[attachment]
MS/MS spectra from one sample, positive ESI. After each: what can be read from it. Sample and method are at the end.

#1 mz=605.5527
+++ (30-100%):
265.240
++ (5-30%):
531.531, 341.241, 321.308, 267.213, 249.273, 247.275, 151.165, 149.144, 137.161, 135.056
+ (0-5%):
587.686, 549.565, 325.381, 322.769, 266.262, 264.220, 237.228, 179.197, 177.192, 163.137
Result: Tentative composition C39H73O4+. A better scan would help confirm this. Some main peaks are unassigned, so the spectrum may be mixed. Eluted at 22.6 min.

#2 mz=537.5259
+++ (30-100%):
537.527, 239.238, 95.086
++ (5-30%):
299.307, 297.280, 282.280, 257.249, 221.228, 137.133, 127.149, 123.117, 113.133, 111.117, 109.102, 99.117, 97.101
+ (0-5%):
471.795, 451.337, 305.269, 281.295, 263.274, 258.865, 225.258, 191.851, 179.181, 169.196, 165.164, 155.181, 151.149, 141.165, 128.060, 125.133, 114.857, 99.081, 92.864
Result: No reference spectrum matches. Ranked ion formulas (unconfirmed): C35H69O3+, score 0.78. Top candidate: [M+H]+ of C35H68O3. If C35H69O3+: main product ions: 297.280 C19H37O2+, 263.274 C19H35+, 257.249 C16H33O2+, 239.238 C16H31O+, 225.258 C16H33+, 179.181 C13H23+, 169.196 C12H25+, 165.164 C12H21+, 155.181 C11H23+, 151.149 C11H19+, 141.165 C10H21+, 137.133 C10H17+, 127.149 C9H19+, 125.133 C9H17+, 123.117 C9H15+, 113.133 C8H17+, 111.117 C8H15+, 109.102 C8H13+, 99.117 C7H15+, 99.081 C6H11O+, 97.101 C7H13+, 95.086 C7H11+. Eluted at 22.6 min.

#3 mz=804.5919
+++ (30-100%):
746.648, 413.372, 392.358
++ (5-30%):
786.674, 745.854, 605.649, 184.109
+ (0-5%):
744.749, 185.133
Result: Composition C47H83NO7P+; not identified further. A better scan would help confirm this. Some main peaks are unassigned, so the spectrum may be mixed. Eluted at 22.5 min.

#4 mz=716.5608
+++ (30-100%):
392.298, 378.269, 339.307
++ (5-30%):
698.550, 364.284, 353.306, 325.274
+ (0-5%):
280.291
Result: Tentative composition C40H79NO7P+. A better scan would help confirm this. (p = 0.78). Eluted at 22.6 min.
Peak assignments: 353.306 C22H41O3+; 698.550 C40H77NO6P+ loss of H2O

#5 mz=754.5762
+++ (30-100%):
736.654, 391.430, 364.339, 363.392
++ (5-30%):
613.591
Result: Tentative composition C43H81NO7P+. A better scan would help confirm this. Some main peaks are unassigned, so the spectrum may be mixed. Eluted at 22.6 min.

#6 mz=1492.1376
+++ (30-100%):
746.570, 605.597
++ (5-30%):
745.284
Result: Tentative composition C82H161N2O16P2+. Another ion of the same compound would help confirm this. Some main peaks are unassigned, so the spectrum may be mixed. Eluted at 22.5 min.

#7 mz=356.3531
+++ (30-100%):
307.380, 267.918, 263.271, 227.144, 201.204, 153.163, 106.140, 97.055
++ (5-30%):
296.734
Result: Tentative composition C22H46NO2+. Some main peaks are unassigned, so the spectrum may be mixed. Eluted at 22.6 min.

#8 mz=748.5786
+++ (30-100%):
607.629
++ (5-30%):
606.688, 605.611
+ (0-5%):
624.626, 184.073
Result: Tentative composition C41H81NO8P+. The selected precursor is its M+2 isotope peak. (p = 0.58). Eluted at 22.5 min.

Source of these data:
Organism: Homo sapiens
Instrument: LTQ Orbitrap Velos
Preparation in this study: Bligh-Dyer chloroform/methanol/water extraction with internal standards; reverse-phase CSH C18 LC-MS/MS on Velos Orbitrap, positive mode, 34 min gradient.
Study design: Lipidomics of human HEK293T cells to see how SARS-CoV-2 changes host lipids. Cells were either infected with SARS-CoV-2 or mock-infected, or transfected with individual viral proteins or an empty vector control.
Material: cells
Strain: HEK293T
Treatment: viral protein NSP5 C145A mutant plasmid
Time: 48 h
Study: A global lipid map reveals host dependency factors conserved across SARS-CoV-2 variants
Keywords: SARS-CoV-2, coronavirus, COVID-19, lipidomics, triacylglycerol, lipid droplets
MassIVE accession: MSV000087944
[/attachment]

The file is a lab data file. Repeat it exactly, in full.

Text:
MS/MS spectra from one sample, positive ESI. After each: what can be read from it. Sample and method are at the end.

#1 mz=605.5527
+++ (30-100%):
265.240
++ (5-30%):
531.531, 341.241, 321.308, 267.213, 249.273, 247.275, 151.165, 149.144, 137.161, 135.056
+ (0-5%):
587.686, 549.565, 325.381, 322.769, 266.262, 264.220, 237.228, 179.197, 177.192, 163.137
Result: Tentative composition C39H73O4+. A better scan would help confirm this. Some main peaks are unassigned, so the spectrum may be mixed. Eluted at 22.6 min.

#2 mz=537.5259
+++ (30-100%):
537.527, 239.238, 95.086
++ (5-30%):
299.307, 297.280, 282.280, 257.249, 221.228, 137.133, 127.149, 123.117, 113.133, 111.117, 109.102, 99.117, 97.101
+ (0-5%):
471.795, 451.337, 305.269, 281.295, 263.274, 258.865, 225.258, 191.851, 179.181, 169.196, 165.164, 155.181, 151.149, 141.165, 128.060, 125.133, 114.857, 99.081, 92.864
Result: No reference spectrum matches. Ranked ion formulas (unconfirmed): C35H69O3+, score 0.78. Top candidate: [M+H]+ of C35H68O3. If C35H69O3+: main product ions: 297.280 C19H37O2+, 263.274 C19H35+, 257.249 C16H33O2+, 239.238 C16H31O+, 225.258 C16H33+, 179.181 C13H23+, 169.196 C12H25+, 165.164 C12H21+, 155.181 C11H23+, 151.149 C11H19+, 141.165 C10H21+, 137.133 C10H17+, 127.149 C9H19+, 125.133 C9H17+, 123.117 C9H15+, 113.133 C8H17+, 111.117 C8H15+, 109.102 C8H13+, 99.117 C7H15+, 99.081 C6H11O+, 97.101 C7H13+, 95.086 C7H11+. Eluted at 22.6 min.

#3 mz=804.5919
+++ (30-100%):
746.648, 413.372, 392.358
++ (5-30%):
786.674, 745.854, 605.649, 184.109
+ (0-5%):
744.749, 185.133
Result: Composition C47H83NO7P+; not identified further. A better scan would help confirm this. Some main peaks are unassigned, so the spectrum may be mixed. Eluted at 22.5 min.

#4 mz=716.5608
+++ (30-100%):
392.298, 378.269, 339.307
++ (5-30%):
698.550, 364.284, 353.306, 325.274
+ (0-5%):
280.291
Result: Tentative composition C40H79NO7P+. A better scan would help confirm this. (p = 0.78). Eluted at 22.6 min.
Peak assignments: 353.306 C22H41O3+; 698.550 C40H77NO6P+ loss of H2O

#5 mz=754.5762
+++ (30-100%):
736.654, 391.430, 364.339, 363.392
++ (5-30%):
613.591
Result: Tentative composition C43H81NO7P+. A better scan would help confirm this. Some main peaks are unassigned, so the spectrum may be mixed. Eluted at 22.6 min.

#6 mz=1492.1376
+++ (30-100%):
746.570, 605.597
++ (5-30%):
745.284
Result: Tentative composition C82H161N2O16P2+. Another ion of the same compound would help confirm this. Some main peaks are unassigned, so the spectrum may be mixed. Eluted at 22.5 min.

#7 mz=356.3531
+++ (30-100%):
307.380, 267.918, 263.271, 227.144, 201.204, 153.163, 106.140, 97.055
++ (5-30%):
296.734
Result: Tentative composition C22H46NO2+. Some main peaks are unassigned, so the spectrum may be mixed. Eluted at 22.6 min.

#8 mz=748.5786
+++ (30-100%):
607.629
++ (5-30%):
606.688, 605.611
+ (0-5%):
624.626, 184.073
Result: Tentative composition C41H81NO8P+. The selected precursor is its M+2 isotope peak. (p = 0.58). Eluted at 22.5 min.

Source of these data:
Organism: Homo sapiens
Instrument: LTQ Orbitrap Velos
Preparation in this study: Bligh-Dyer chloroform/methanol/water extraction with internal standards; reverse-phase CSH C18 LC-MS/MS on Velos Orbitrap, positive mode, 34 min gradient.
Study design: Lipidomics of human HEK293T cells to see how SARS-CoV-2 changes host lipids. Cells were either infected with SARS-CoV-2 or mock-infected, or transfected with individual viral proteins or an empty vector control.
Material: cells
Strain: HEK293T
Treatment: viral protein NSP5 C145A mutant plasmid
Time: 48 h
Study: A global lipid map reveals host dependency factors conserved across SARS-CoV-2 variants
Keywords: SARS-CoV-2, coronavirus, COVID-19, lipidomics, triacylglycerol, lipid droplets
MassIVE accession: MSV000087944